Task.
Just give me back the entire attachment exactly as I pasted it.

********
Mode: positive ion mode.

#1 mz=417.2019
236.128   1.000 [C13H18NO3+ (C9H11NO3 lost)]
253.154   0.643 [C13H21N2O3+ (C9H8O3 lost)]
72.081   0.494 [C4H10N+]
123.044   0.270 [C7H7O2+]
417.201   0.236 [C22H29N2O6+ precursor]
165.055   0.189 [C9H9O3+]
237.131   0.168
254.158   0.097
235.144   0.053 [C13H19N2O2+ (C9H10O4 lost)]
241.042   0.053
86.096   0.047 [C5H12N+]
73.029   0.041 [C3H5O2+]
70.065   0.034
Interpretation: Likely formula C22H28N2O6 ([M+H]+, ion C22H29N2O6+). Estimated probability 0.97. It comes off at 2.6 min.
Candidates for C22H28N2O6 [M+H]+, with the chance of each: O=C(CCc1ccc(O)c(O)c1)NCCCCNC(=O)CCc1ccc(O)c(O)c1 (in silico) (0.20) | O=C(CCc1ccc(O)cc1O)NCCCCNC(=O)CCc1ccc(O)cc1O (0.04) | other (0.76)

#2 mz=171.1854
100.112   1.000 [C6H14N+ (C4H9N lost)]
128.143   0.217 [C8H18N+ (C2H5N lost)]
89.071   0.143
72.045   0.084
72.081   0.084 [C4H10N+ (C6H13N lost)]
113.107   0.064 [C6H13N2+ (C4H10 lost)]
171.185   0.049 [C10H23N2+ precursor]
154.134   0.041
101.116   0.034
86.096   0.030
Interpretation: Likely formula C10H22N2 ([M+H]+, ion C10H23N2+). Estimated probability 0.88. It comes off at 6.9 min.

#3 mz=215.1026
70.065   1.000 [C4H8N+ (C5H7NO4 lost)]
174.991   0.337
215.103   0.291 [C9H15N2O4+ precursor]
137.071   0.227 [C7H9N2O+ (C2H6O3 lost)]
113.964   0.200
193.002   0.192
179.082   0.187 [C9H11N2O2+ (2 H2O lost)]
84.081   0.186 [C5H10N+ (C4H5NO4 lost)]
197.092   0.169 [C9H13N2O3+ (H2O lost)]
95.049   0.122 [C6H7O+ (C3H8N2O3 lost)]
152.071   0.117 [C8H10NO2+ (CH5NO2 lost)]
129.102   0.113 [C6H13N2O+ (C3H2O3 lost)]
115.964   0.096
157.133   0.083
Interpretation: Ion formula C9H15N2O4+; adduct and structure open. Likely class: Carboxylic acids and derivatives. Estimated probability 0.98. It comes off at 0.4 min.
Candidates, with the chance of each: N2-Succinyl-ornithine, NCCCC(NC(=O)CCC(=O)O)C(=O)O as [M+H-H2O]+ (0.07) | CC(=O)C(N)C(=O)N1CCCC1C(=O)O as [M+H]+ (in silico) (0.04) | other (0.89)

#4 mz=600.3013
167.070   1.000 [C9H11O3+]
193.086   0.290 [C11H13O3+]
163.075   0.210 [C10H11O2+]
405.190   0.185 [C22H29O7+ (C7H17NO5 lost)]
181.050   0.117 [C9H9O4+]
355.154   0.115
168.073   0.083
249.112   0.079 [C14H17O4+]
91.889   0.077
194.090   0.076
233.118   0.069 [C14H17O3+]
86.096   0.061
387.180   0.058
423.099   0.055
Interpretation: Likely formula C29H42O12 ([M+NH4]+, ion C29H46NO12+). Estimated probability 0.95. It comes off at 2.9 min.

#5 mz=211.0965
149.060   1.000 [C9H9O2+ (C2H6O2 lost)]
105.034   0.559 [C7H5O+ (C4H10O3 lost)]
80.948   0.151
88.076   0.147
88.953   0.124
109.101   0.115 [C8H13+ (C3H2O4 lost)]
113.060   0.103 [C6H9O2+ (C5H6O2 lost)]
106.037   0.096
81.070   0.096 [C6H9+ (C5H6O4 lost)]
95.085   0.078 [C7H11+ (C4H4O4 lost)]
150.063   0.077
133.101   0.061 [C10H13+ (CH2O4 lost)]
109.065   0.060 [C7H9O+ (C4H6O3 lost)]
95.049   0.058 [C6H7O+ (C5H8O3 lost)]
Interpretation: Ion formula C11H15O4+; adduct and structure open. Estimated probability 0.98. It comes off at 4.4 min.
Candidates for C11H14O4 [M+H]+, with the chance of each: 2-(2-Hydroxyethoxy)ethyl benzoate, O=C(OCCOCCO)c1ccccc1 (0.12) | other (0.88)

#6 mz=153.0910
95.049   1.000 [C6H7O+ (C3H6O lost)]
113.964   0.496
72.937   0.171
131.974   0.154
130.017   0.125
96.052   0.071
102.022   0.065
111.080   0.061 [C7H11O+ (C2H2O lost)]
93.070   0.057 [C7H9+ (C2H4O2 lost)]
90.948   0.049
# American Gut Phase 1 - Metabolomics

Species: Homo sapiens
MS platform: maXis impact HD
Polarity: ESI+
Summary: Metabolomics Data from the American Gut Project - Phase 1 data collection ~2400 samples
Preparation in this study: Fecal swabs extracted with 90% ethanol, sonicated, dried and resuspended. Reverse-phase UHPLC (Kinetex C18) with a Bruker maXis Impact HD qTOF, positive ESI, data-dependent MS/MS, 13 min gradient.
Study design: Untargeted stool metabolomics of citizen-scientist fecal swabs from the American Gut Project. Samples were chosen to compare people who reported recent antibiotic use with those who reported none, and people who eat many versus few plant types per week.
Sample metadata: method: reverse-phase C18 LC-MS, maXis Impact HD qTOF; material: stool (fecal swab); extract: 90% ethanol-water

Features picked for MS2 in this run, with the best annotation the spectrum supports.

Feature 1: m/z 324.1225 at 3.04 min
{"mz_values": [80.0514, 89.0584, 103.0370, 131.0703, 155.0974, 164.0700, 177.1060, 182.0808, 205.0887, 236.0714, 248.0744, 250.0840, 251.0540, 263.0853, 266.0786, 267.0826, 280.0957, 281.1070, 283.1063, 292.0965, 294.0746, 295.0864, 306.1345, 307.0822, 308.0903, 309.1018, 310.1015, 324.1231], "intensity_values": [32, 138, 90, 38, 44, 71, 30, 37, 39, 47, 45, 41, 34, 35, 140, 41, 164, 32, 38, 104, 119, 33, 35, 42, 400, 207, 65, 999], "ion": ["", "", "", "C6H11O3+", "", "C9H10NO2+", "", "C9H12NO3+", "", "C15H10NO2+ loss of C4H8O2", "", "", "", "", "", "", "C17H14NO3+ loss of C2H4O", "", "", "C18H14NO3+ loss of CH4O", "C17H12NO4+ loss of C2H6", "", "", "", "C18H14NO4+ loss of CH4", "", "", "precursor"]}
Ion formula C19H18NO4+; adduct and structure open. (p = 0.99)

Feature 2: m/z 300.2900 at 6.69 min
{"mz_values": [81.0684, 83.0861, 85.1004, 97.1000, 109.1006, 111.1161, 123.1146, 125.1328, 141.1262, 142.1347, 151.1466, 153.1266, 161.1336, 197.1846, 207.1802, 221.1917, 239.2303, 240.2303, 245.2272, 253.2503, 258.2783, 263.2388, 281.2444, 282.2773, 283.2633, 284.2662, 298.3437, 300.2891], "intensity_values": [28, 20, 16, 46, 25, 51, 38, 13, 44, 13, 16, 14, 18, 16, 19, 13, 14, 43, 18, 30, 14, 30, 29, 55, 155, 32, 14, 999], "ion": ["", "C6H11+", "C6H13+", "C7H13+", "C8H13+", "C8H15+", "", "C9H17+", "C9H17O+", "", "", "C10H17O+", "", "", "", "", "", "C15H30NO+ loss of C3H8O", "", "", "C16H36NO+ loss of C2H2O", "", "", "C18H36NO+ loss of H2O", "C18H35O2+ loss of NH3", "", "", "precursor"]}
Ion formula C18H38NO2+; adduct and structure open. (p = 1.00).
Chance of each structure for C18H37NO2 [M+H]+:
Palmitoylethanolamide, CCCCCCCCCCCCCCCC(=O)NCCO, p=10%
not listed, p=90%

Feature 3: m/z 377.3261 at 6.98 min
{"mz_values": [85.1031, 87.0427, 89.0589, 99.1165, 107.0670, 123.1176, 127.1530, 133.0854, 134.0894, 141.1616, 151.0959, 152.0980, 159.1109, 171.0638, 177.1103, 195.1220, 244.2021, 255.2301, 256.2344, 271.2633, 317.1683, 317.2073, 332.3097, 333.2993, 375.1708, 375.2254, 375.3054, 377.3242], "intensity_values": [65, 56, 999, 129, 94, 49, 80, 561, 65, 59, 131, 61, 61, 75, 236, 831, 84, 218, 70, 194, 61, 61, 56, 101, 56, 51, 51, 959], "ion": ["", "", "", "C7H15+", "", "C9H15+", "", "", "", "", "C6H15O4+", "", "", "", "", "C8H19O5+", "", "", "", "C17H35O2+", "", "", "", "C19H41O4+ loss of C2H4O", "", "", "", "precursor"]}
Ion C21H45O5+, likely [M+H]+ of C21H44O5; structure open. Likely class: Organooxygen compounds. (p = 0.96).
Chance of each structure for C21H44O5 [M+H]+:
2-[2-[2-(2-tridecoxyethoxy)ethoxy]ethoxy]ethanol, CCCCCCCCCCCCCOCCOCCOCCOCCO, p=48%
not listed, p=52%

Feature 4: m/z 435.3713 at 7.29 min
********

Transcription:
Mode: positive ion mode.

#1 mz=417.2019
236.128   1.000 [C13H18NO3+ (C9H11NO3 lost)]
253.154   0.643 [C13H21N2O3+ (C9H8O3 lost)]
72.081   0.494 [C4H10N+]
123.044   0.270 [C7H7O2+]
417.201   0.236 [C22H29N2O6+ precursor]
165.055   0.189 [C9H9O3+]
237.131   0.168
254.158   0.097
235.144   0.053 [C13H19N2O2+ (C9H10O4 lost)]
241.042   0.053
86.096   0.047 [C5H12N+]
73.029   0.041 [C3H5O2+]
70.065   0.034
Interpretation: Likely formula C22H28N2O6 ([M+H]+, ion C22H29N2O6+). Estimated probability 0.97. It comes off at 2.6 min.
Candidates for C22H28N2O6 [M+H]+, with the chance of each: O=C(CCc1ccc(O)c(O)c1)NCCCCNC(=O)CCc1ccc(O)c(O)c1 (in silico) (0.20) | O=C(CCc1ccc(O)cc1O)NCCCCNC(=O)CCc1ccc(O)cc1O (0.04) | other (0.76)

#2 mz=171.1854
100.112   1.000 [C6H14N+ (C4H9N lost)]
128.143   0.217 [C8H18N+ (C2H5N lost)]
89.071   0.143
72.045   0.084
72.081   0.084 [C4H10N+ (C6H13N lost)]
113.107   0.064 [C6H13N2+ (C4H10 lost)]
171.185   0.049 [C10H23N2+ precursor]
154.134   0.041
101.116   0.034
86.096   0.030
Interpretation: Likely formula C10H22N2 ([M+H]+, ion C10H23N2+). Estimated probability 0.88. It comes off at 6.9 min.

#3 mz=215.1026
70.065   1.000 [C4H8N+ (C5H7NO4 lost)]
174.991   0.337
215.103   0.291 [C9H15N2O4+ precursor]
137.071   0.227 [C7H9N2O+ (C2H6O3 lost)]
113.964   0.200
193.002   0.192
179.082   0.187 [C9H11N2O2+ (2 H2O lost)]
84.081   0.186 [C5H10N+ (C4H5NO4 lost)]
197.092   0.169 [C9H13N2O3+ (H2O lost)]
95.049   0.122 [C6H7O+ (C3H8N2O3 lost)]
152.071   0.117 [C8H10NO2+ (CH5NO2 lost)]
129.102   0.113 [C6H13N2O+ (C3H2O3 lost)]
115.964   0.096
157.133   0.083
Interpretation: Ion formula C9H15N2O4+; adduct and structure open. Likely class: Carboxylic acids and derivatives. Estimated probability 0.98. It comes off at 0.4 min.
Candidates, with the chance of each: N2-Succinyl-ornithine, NCCCC(NC(=O)CCC(=O)O)C(=O)O as [M+H-H2O]+ (0.07) | CC(=O)C(N)C(=O)N1CCCC1C(=O)O as [M+H]+ (in silico) (0.04) | other (0.89)

#4 mz=600.3013
167.070   1.000 [C9H11O3+]
193.086   0.290 [C11H13O3+]
163.075   0.210 [C10H11O2+]
405.190   0.185 [C22H29O7+ (C7H17NO5 lost)]
181.050   0.117 [C9H9O4+]
355.154   0.115
168.073   0.083
249.112   0.079 [C14H17O4+]
91.889   0.077
194.090   0.076
233.118   0.069 [C14H17O3+]
86.096   0.061
387.180   0.058
423.099   0.055
Interpretation: Likely formula C29H42O12 ([M+NH4]+, ion C29H46NO12+). Estimated probability 0.95. It comes off at 2.9 min.

#5 mz=211.0965
149.060   1.000 [C9H9O2+ (C2H6O2 lost)]
105.034   0.559 [C7H5O+ (C4H10O3 lost)]
80.948   0.151
88.076   0.147
88.953   0.124
109.101   0.115 [C8H13+ (C3H2O4 lost)]
113.060   0.103 [C6H9O2+ (C5H6O2 lost)]
106.037   0.096
81.070   0.096 [C6H9+ (C5H6O4 lost)]
95.085   0.078 [C7H11+ (C4H4O4 lost)]
150.063   0.077
133.101   0.061 [C10H13+ (CH2O4 lost)]
109.065   0.060 [C7H9O+ (C4H6O3 lost)]
95.049   0.058 [C6H7O+ (C5H8O3 lost)]
Interpretation: Ion formula C11H15O4+; adduct and structure open. Estimated probability 0.98. It comes off at 4.4 min.
Candidates for C11H14O4 [M+H]+, with the chance of each: 2-(2-Hydroxyethoxy)ethyl benzoate, O=C(OCCOCCO)c1ccccc1 (0.12) | other (0.88)

#6 mz=153.0910
95.049   1.000 [C6H7O+ (C3H6O lost)]
113.964   0.496
72.937   0.171
131.974   0.154
130.017   0.125
96.052   0.071
102.022   0.065
111.080   0.061 [C7H11O+ (C2H2O lost)]
93.070   0.057 [C7H9+ (C2H4O2 lost)]
90.948   0.049
# American Gut Phase 1 - Metabolomics

Species: Homo sapiens
MS platform: maXis impact HD
Polarity: ESI+
Summary: Metabolomics Data from the American Gut Project - Phase 1 data collection ~2400 samples
Preparation in this study: Fecal swabs extracted with 90% ethanol, sonicated, dried and resuspended. Reverse-phase UHPLC (Kinetex C18) with a Bruker maXis Impact HD qTOF, positive ESI, data-dependent MS/MS, 13 min gradient.
Study design: Untargeted stool metabolomics of citizen-scientist fecal swabs from the American Gut Project. Samples were chosen to compare people who reported recent antibiotic use with those who reported none, and people who eat many versus few plant types per week.
Sample metadata: method: reverse-phase C18 LC-MS, maXis Impact HD qTOF; material: stool (fecal swab); extract: 90% ethanol-water

Features picked for MS2 in this run, with the best annotation the spectrum supports.

Feature 1: m/z 324.1225 at 3.04 min
{"mz_values": [80.0514, 89.0584, 103.0370, 131.0703, 155.0974, 164.0700, 177.1060, 182.0808, 205.0887, 236.0714, 248.0744, 250.0840, 251.0540, 263.0853, 266.0786, 267.0826, 280.0957, 281.1070, 283.1063, 292.0965, 294.0746, 295.0864, 306.1345, 307.0822, 308.0903, 309.1018, 310.1015, 324.1231], "intensity_values": [32, 138, 90, 38, 44, 71, 30, 37, 39, 47, 45, 41, 34, 35, 140, 41, 164, 32, 38, 104, 119, 33, 35, 42, 400, 207, 65, 999], "ion": ["", "", "", "C6H11O3+", "", "C9H10NO2+", "", "C9H12NO3+", "", "C15H10NO2+ loss of C4H8O2", "", "", "", "", "", "", "C17H14NO3+ loss of C2H4O", "", "", "C18H14NO3+ loss of CH4O", "C17H12NO4+ loss of C2H6", "", "", "", "C18H14NO4+ loss of CH4", "", "", "precursor"]}
Ion formula C19H18NO4+; adduct and structure open. (p = 0.99)

Feature 2: m/z 300.2900 at 6.69 min
{"mz_values": [81.0684, 83.0861, 85.1004, 97.1000, 109.1006, 111.1161, 123.1146, 125.1328, 141.1262, 142.1347, 151.1466, 153.1266, 161.1336, 197.1846, 207.1802, 221.1917, 239.2303, 240.2303, 245.2272, 253.2503, 258.2783, 263.2388, 281.2444, 282.2773, 283.2633, 284.2662, 298.3437, 300.2891], "intensity_values": [28, 20, 16, 46, 25, 51, 38, 13, 44, 13, 16, 14, 18, 16, 19, 13, 14, 43, 18, 30, 14, 30, 29, 55, 155, 32, 14, 999], "ion": ["", "C6H11+", "C6H13+", "C7H13+", "C8H13+", "C8H15+", "", "C9H17+", "C9H17O+", "", "", "C10H17O+", "", "", "", "", "", "C15H30NO+ loss of C3H8O", "", "", "C16H36NO+ loss of C2H2O", "", "", "C18H36NO+ loss of H2O", "C18H35O2+ loss of NH3", "", "", "precursor"]}
Ion formula C18H38NO2+; adduct and structure open. (p = 1.00).
Chance of each structure for C18H37NO2 [M+H]+:
Palmitoylethanolamide, CCCCCCCCCCCCCCCC(=O)NCCO, p=10%
not listed, p=90%

Feature 3: m/z 377.3261 at 6.98 min
{"mz_values": [85.1031, 87.0427, 89.0589, 99.1165, 107.0670, 123.1176, 127.1530, 133.0854, 134.0894, 141.1616, 151.0959, 152.0980, 159.1109, 171.0638, 177.1103, 195.1220, 244.2021, 255.2301, 256.2344, 271.2633, 317.1683, 317.2073, 332.3097, 333.2993, 375.1708, 375.2254, 375.3054, 377.3242], "intensity_values": [65, 56, 999, 129, 94, 49, 80, 561, 65, 59, 131, 61, 61, 75, 236, 831, 84, 218, 70, 194, 61, 61, 56, 101, 56, 51, 51, 959], "ion": ["", "", "", "C7H15+", "", "C9H15+", "", "", "", "", "C6H15O4+", "", "", "", "", "C8H19O5+", "", "", "", "C17H35O2+", "", "", "", "C19H41O4+ loss of C2H4O", "", "", "", "precursor"]}
Ion C21H45O5+, likely [M+H]+ of C21H44O5; structure open. Likely class: Organooxygen compounds. (p = 0.96).
Chance of each structure for C21H44O5 [M+H]+:
2-[2-[2-(2-tridecoxyethoxy)ethoxy]ethoxy]ethanol, CCCCCCCCCCCCCOCCOCCOCCOCCO, p=48%
not listed, p=52%

Feature 4: m/z 435.3713 at 7.29 min